The values in column AC are now treated as dates. In Excel there are no such thing as negative dates, so we had to offset these histogram X values by 400, so they are all greater than or equal to 0. A Date scale axis automatically uses the minimum and maximum X values as its endpoints (0 and 800), the X values are plotted proportionally, and each time an X value is repeated, the Y values are plotted on the same vertical line at that X value. This gives us our nice histogram bars.
Combination Chart with Normal Curve and Histogram
Chart 8 is the original normal curve from chart 2:
Copy the residuals data in AC:AD, select the chart, and use Paste Special so the data is plotted as a new series with X values in the first column and series name in the first row:
Chart 9 is the result. The histogram is plotted as a second XY Scatter series, and it’s offset to the right by 400.
In chart 10, I’ve changed the series type of the histogram data to an Area chart, and moved it to the secondary axis. It looks weird, but it’s too early to panic.
In chart 11, I’ve formatted the secondary horizontal axis (top of the chart) so it uses a Date axis scale. Don’t worry about formatting this axis. The bars are in the right place, just colored outside, not inside, the outlines.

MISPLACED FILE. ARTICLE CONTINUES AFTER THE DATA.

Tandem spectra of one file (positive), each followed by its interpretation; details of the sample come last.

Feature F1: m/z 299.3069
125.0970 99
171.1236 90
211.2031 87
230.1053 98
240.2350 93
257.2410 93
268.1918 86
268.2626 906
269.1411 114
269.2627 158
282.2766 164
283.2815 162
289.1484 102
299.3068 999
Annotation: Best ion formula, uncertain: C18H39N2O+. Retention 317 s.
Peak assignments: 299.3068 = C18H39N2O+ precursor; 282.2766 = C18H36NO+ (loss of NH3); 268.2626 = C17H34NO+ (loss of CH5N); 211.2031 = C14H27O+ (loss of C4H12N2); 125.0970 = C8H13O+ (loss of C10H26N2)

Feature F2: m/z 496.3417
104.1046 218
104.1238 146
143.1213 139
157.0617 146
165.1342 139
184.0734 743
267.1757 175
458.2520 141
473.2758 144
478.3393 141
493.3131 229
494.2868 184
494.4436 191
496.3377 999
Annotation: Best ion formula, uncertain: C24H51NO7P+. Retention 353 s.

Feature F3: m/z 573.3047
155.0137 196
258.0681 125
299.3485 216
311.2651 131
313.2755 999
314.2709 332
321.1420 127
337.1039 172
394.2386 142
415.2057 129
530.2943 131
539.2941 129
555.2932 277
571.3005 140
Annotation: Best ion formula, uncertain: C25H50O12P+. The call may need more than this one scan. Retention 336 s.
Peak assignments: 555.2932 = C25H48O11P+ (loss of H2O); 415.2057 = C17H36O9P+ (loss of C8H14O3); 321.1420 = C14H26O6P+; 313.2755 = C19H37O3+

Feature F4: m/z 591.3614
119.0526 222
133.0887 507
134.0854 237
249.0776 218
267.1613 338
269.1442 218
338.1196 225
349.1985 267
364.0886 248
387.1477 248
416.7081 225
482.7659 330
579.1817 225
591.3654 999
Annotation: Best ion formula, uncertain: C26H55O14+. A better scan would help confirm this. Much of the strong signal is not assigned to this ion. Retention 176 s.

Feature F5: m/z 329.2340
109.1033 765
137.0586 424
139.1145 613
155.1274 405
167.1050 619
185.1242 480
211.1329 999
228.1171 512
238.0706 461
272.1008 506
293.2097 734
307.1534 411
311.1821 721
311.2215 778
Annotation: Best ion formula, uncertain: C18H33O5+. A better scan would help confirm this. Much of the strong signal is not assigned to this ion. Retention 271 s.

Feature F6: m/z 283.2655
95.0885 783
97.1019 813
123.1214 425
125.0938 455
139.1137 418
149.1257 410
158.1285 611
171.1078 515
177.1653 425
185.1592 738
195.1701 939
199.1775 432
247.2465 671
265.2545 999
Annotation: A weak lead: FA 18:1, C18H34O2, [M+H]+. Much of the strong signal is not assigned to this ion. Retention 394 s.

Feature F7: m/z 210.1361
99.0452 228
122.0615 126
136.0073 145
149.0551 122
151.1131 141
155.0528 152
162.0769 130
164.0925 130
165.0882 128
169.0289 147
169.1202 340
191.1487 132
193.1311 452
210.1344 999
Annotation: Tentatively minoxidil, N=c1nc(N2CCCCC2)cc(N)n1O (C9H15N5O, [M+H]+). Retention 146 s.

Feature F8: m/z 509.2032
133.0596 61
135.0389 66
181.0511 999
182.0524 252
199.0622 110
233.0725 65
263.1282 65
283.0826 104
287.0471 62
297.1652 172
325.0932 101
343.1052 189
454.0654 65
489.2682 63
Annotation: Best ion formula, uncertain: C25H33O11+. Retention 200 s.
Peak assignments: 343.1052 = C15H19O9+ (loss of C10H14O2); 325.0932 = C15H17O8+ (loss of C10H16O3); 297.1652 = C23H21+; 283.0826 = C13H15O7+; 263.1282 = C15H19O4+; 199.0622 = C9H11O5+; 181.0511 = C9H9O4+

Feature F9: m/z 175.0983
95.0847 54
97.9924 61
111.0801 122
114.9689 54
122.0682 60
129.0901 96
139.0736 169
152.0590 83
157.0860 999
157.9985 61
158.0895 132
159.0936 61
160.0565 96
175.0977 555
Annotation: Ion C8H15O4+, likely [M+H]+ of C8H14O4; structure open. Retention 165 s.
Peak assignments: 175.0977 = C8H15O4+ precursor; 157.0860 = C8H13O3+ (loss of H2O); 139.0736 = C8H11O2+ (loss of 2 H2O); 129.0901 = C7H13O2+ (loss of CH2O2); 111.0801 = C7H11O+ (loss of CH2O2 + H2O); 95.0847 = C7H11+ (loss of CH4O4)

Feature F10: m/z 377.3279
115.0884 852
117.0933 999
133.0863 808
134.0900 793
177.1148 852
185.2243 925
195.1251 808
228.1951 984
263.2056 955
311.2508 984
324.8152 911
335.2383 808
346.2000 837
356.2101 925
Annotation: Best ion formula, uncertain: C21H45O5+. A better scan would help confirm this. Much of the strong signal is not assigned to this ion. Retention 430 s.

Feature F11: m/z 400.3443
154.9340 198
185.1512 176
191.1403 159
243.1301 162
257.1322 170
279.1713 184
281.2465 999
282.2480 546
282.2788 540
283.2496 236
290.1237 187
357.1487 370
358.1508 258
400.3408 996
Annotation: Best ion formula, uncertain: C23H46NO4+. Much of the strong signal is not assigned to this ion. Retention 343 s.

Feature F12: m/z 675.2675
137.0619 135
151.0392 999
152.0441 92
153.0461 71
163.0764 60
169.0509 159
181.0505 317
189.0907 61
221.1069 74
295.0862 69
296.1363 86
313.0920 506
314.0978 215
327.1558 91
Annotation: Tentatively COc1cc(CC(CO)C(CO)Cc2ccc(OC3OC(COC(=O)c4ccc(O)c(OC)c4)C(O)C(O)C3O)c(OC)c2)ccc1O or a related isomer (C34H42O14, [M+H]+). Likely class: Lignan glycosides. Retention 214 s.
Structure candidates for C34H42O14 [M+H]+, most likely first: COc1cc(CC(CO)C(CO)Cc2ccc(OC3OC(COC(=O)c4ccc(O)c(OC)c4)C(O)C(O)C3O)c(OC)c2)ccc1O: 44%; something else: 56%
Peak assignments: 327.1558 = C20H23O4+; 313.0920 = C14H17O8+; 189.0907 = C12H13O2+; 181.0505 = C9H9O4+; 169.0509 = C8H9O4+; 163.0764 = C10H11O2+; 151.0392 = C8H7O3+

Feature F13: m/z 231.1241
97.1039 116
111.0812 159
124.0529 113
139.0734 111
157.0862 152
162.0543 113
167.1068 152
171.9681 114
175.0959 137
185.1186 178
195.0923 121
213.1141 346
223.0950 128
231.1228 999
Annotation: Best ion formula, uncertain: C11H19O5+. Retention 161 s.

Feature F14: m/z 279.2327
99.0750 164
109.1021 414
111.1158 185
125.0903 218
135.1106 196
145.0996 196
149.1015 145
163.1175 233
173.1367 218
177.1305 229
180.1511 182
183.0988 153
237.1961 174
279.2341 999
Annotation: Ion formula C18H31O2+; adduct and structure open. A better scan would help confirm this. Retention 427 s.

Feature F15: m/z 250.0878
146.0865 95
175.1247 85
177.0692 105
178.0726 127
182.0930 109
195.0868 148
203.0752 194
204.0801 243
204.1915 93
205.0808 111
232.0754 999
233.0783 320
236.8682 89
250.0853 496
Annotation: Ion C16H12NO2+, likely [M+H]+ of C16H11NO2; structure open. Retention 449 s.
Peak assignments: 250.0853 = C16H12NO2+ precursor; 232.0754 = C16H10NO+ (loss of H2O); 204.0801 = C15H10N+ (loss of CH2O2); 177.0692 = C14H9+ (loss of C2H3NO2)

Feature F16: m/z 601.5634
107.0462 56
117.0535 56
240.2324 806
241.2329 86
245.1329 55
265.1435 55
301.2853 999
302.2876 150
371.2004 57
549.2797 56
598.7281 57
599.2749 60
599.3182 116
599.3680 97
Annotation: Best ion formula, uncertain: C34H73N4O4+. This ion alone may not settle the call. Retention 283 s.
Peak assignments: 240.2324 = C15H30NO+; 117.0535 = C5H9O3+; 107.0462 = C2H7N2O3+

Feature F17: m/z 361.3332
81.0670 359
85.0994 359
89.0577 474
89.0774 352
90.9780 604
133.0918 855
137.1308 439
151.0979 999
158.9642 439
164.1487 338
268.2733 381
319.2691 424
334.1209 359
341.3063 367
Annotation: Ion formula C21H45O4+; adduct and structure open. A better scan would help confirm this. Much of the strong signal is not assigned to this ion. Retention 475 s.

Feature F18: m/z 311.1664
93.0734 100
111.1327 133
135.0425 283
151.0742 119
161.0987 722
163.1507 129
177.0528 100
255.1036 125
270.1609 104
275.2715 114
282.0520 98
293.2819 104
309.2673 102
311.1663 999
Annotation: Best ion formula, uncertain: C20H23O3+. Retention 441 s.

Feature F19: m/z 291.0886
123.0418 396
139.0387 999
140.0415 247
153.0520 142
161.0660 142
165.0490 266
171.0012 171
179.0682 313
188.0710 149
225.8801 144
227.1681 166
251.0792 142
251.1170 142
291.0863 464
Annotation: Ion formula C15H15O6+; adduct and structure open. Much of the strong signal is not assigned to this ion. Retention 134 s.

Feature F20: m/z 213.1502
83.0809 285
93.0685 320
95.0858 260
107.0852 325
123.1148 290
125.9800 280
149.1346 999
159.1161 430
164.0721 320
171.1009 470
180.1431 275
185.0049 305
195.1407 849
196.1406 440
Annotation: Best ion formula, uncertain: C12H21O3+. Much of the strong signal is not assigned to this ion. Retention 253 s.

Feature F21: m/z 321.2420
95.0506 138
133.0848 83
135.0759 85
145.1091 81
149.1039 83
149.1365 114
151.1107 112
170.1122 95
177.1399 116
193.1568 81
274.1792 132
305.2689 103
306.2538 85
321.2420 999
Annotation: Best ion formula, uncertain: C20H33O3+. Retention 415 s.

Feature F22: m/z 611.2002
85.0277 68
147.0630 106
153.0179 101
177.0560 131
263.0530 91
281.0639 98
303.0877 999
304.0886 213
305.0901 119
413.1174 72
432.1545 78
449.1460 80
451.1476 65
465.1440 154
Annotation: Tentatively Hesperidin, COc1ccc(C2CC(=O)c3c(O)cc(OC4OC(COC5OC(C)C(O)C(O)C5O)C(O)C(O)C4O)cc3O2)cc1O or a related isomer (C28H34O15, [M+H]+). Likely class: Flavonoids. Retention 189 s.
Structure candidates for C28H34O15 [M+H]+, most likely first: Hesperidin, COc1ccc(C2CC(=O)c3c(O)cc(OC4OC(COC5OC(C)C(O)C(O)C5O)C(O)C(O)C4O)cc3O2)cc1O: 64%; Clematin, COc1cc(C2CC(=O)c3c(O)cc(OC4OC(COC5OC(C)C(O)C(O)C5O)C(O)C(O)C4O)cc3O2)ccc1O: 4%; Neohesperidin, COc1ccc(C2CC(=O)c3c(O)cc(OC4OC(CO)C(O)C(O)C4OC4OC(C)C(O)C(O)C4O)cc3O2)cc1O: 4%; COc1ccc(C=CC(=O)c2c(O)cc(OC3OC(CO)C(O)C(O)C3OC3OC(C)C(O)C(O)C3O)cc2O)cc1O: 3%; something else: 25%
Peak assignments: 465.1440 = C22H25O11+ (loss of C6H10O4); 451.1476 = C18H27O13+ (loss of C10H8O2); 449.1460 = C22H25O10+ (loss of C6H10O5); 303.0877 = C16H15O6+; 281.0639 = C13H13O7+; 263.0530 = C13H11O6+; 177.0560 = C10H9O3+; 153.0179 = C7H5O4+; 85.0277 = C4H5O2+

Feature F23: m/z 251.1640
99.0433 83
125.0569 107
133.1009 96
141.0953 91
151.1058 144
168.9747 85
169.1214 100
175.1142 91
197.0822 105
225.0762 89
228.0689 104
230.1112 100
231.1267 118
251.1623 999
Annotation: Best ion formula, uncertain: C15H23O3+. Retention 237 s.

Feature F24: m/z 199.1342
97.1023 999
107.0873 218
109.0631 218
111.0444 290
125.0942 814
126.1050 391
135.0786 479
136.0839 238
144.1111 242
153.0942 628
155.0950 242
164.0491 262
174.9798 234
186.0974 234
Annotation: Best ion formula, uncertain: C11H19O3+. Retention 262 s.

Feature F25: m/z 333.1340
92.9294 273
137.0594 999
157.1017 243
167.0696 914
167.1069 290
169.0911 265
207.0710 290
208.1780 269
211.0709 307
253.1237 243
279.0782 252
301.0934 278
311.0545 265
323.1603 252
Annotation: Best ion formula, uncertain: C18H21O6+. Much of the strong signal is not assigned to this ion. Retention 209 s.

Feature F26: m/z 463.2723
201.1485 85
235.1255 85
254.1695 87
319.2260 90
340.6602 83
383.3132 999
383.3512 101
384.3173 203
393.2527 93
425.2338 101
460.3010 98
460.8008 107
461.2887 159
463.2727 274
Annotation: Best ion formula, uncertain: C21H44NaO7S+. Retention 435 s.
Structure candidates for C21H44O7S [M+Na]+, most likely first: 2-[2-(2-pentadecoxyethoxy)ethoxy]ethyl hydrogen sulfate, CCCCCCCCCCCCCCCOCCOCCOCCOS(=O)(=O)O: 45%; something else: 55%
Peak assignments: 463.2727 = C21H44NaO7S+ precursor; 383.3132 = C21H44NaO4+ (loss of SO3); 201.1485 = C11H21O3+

In chart 12, I’ve hidden the secondary horizontal axis (don’t delete it). I did this by changing the line to no line, and changing the labels to no labels.
In lucky chart 13, I’ve selected and deleted the secondary Y axis (right side of the chart). This makes the area chart fill below the line, so inside the bars. And the chart is complete.
Here are a few tutorials about Histograms:
- Dynamic Array Histogram
- Histogram With Normal Curve Overlay
- Histograms Using Excel XY Charts
- Filled Histograms Using Excel XY-Area Charts
- Histogram Using XY and/or Area Charts
- Histogram with Actual Bin Labels Between Bars
- Histogram on a Value X Axis
Here is one about filling below a normal curve:
Here are some tutorials about shading of charts:
It’s amazing instruction and beautiful chart! You are the best excel chart master! When do you plan to add this functionality to your add-in for Excel?
Jon Peltier says
Histograms are already part of my add-in, not done this way, but instead as regular column charts, with a magic X-axis.
I mean the overlay of the normal distribution curve on the histogram. This is a very illustrative chart and the automation of such a multi-step algorithm will be very helpful.
Some problem with the linked file, Cannot download it.
Jon Peltier says
In Chrome, if I click on the workbook icon, the workbook is downloaded into my Downloads folder. If I right-click on the icon, I can click on Save Link As and save the workbook wherever I want. I just tested and the workbook does download as expected, and then I can open and edit it like any other workbook.
The interesting properties of the date scale type mean you can arrange the values in more intuitive separate blocks, which is what I always do.
Sometimes I don’t create helper series at all, but write the expression directly into the series formula. But that’s a bit of a show-off stunt, prone to error, and hard to hand over to anyone else.